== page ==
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Michael Collins: A Biography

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When President of the Irish Republic Michael Collins signed the Anglo-Irish Treaty in December 1921, he remarked to Lord Birkenhead, 'I may have signed my actual death warrant.' In August 1922 during the Irish Civil War, that prophecy came true – Collins was shot and killed by a fellow Irishman in a shocking political assassination. So ended the life of the greatest of all When President of the Irish Republic Michael Collins signed the Anglo-Irish Treaty in December 1921, he remarked to Lord Birkenhead, 'I may have signed my actual death warrant.' In August 1922 during the Irish Civil War, that prophecy came true – Collins was shot and killed by a fellow Irishman in a shocking political assassination. So ended the life of the greatest of all Irish nationalists, but his visions and legacy lived on. This authorative and comprehensive biography presents the life of a man who became a legend in his own lifetime, whose idealistic vigour and determination were matched only by his political realism and supreme organisational abilities. Coogan's biography provides a fascinating insight into a great political leader, whilst vividly portraying the political unrest in a divided Ireland, that can help to shape our understanding of Ireland's recent tumultuous socio-political history.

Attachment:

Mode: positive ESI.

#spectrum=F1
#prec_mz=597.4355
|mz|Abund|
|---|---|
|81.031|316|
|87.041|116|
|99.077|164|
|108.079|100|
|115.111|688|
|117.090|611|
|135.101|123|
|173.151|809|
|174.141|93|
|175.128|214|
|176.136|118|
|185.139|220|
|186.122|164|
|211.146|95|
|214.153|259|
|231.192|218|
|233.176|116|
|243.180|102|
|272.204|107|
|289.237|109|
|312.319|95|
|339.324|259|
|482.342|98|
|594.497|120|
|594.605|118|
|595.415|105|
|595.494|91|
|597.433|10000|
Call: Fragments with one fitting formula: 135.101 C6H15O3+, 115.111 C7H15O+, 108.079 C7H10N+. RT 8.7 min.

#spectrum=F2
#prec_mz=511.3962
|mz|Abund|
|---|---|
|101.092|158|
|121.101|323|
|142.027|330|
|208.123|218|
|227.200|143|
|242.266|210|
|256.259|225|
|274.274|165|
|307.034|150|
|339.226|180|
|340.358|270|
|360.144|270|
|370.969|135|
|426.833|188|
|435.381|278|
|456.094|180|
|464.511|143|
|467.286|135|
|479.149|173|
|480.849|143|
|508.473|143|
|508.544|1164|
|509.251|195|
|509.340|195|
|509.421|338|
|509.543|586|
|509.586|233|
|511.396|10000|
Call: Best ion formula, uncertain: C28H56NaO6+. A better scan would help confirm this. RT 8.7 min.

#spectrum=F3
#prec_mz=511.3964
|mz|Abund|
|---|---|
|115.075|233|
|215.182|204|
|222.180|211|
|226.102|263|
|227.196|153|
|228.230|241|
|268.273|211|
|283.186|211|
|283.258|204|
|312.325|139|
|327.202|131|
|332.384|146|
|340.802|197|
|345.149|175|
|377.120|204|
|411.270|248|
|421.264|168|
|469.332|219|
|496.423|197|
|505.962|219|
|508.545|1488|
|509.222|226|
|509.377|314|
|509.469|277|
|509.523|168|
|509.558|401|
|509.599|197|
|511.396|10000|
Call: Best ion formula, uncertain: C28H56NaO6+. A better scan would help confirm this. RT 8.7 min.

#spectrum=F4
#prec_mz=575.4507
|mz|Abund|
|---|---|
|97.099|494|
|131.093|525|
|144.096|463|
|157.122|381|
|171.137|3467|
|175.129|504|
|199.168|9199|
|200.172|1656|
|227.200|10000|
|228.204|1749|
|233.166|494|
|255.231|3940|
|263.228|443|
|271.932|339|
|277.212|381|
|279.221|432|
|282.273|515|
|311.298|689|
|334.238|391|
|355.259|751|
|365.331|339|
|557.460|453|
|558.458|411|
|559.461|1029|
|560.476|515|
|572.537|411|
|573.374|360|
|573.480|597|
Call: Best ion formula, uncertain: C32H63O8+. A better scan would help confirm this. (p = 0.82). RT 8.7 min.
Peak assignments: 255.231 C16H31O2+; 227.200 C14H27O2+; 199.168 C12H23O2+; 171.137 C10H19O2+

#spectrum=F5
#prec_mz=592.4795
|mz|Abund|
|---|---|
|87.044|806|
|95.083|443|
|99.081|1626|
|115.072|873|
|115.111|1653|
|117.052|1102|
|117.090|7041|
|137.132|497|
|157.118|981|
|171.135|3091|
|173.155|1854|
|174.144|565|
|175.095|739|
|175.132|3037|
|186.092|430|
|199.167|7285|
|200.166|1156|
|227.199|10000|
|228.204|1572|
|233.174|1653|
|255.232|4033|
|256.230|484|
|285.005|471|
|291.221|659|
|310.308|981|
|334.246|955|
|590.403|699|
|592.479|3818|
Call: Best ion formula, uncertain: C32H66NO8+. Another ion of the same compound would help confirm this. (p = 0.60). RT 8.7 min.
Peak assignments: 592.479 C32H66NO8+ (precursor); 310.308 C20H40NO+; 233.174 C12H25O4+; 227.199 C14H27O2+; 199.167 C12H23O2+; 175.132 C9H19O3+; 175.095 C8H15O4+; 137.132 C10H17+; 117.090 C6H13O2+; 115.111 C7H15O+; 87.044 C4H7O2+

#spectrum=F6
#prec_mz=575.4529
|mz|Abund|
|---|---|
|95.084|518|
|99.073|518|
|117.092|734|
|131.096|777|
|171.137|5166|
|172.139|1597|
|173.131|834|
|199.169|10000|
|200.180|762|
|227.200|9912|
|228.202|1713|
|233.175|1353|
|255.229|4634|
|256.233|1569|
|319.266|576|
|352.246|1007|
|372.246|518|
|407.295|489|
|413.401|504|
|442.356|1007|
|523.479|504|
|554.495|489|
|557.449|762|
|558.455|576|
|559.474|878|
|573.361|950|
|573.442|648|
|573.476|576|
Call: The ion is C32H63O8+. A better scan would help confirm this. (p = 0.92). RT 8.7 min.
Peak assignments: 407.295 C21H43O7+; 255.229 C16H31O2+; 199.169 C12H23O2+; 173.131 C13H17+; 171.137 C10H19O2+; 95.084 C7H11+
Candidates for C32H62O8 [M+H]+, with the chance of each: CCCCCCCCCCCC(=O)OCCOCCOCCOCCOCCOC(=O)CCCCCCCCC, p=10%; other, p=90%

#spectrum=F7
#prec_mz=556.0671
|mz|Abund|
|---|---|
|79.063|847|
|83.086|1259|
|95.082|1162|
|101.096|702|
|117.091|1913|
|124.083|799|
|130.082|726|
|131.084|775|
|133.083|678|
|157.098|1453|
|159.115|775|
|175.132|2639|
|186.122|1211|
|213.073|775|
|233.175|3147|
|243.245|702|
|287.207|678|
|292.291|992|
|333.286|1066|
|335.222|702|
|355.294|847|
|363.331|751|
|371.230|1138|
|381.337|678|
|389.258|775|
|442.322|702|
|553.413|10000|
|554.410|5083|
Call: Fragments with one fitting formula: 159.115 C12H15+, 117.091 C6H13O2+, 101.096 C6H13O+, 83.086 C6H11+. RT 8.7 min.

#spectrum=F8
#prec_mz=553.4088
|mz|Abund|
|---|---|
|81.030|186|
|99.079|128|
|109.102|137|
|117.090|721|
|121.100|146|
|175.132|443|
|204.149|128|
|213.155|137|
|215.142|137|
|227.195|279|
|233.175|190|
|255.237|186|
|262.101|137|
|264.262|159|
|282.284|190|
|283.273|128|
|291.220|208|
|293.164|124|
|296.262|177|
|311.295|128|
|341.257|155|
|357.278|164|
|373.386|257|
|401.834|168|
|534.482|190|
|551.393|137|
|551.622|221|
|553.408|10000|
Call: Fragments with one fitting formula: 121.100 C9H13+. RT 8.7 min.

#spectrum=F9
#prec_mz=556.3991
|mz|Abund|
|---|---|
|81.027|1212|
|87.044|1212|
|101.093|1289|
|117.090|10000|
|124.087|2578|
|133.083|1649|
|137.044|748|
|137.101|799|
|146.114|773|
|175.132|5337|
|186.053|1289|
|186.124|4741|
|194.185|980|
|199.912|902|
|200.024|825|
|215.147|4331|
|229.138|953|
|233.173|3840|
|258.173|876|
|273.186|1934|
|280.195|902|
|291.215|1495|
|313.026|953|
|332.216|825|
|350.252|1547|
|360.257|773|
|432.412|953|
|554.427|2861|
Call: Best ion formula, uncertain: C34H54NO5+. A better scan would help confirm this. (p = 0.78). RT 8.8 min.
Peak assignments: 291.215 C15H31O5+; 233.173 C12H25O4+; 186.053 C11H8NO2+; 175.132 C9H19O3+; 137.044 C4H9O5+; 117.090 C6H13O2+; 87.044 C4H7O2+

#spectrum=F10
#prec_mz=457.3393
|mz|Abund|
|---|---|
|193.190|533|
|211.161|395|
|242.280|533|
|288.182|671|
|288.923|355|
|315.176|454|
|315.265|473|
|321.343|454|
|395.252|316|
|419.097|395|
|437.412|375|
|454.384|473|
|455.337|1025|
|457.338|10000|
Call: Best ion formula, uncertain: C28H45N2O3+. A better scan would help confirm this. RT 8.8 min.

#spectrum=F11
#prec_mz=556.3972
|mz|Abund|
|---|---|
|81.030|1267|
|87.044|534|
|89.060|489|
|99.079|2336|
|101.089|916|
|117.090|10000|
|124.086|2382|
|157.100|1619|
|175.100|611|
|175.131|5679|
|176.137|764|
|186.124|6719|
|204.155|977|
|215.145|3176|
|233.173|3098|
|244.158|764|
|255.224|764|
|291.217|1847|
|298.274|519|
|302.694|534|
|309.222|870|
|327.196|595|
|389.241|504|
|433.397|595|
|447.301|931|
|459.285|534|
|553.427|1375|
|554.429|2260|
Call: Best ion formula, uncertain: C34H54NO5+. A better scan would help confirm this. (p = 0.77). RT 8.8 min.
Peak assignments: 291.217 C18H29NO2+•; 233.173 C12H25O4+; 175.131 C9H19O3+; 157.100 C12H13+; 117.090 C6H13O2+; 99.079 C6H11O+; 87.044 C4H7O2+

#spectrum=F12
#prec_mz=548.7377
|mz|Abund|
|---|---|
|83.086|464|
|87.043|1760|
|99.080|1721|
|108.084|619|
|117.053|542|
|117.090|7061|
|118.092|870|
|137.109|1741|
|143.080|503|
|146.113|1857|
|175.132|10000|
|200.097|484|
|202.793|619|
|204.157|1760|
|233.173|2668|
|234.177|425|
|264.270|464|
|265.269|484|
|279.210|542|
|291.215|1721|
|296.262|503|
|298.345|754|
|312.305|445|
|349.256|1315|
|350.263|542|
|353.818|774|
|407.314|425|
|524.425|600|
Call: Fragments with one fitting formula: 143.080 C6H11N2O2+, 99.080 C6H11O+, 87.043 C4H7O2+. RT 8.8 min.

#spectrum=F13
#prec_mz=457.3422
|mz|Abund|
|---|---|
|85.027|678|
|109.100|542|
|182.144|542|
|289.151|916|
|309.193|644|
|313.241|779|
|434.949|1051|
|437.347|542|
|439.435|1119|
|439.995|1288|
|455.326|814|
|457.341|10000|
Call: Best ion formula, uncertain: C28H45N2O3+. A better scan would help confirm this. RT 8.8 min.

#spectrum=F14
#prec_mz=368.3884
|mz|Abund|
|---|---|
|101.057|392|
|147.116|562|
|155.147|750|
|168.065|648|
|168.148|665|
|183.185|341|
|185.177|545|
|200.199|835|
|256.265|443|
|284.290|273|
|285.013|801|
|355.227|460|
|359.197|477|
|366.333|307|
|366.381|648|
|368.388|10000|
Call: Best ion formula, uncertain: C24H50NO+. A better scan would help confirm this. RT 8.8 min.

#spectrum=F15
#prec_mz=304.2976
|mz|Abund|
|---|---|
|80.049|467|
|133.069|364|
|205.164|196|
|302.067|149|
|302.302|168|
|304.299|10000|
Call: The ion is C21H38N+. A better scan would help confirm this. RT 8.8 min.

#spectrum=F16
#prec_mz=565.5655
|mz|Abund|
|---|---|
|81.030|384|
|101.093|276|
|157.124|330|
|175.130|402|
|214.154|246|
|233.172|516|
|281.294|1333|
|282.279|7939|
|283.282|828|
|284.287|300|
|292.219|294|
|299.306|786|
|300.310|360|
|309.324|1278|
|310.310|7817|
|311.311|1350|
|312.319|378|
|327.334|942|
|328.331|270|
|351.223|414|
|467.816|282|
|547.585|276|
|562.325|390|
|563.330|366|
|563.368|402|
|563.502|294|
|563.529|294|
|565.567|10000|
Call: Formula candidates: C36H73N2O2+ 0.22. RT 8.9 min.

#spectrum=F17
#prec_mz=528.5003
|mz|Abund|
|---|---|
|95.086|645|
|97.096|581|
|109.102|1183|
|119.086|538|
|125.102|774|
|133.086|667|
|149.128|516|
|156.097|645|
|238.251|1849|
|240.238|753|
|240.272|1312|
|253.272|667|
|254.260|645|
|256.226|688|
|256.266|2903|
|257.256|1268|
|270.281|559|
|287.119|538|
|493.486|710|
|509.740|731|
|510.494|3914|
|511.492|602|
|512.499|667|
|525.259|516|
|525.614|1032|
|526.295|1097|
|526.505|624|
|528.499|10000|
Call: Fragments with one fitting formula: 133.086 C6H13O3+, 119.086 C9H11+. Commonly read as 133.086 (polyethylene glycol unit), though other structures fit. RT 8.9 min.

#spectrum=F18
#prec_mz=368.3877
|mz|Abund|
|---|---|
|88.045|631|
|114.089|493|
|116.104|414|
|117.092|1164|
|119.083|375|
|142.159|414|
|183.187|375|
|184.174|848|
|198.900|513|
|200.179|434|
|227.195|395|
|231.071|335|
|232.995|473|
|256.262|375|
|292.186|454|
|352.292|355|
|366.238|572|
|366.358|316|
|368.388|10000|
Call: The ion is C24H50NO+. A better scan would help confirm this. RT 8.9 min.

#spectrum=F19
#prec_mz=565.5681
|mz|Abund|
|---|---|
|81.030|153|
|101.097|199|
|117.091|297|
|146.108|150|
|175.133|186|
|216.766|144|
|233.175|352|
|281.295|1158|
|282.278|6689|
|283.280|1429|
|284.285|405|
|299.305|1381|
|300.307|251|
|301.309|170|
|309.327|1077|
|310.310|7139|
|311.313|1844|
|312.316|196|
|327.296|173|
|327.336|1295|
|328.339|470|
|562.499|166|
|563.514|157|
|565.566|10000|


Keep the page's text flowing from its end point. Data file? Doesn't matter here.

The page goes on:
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When President of the Irish Republic Michael Collins signed the Anglo-Irish Treaty in December 1921, he remarked to Lord Birkenhead, 'I may have signed my actual death warrant.' In August 1922 during the Irish Civil War, that prophecy came true – Collins was shot and killed by a fellow Irishman in a shocking political assassination. So ended the life of the greatest of all When President of the Irish Republic Michael Collins signed the Anglo-Irish Treaty in December 1921, he remarked to Lord Birkenhead, 'I may have signed my actual death warrant.' In August 1922 during the Irish Civil War, that prophecy came true – Collins was shot and killed by a fellow Irishman in a shocking political assassination. So ended the life of the greatest of all Irish nationalists, but his visions and legacy lived on. This authorative and comprehensive biography presents the life of a man who became a legend in his own lifetime, whose idealistic vigour and determination were matched only by his political realism and supreme organisational abilities. Coogan's biography provides a fascinating insight into a great political leader, whilst vividly portraying the political unrest in a divided Ireland, that can help to shape our understanding of Ireland's recent tumultuous socio-political history.

30 review for Michael Collins: A Biography

  1. 5 out of 5

    David Eppenstein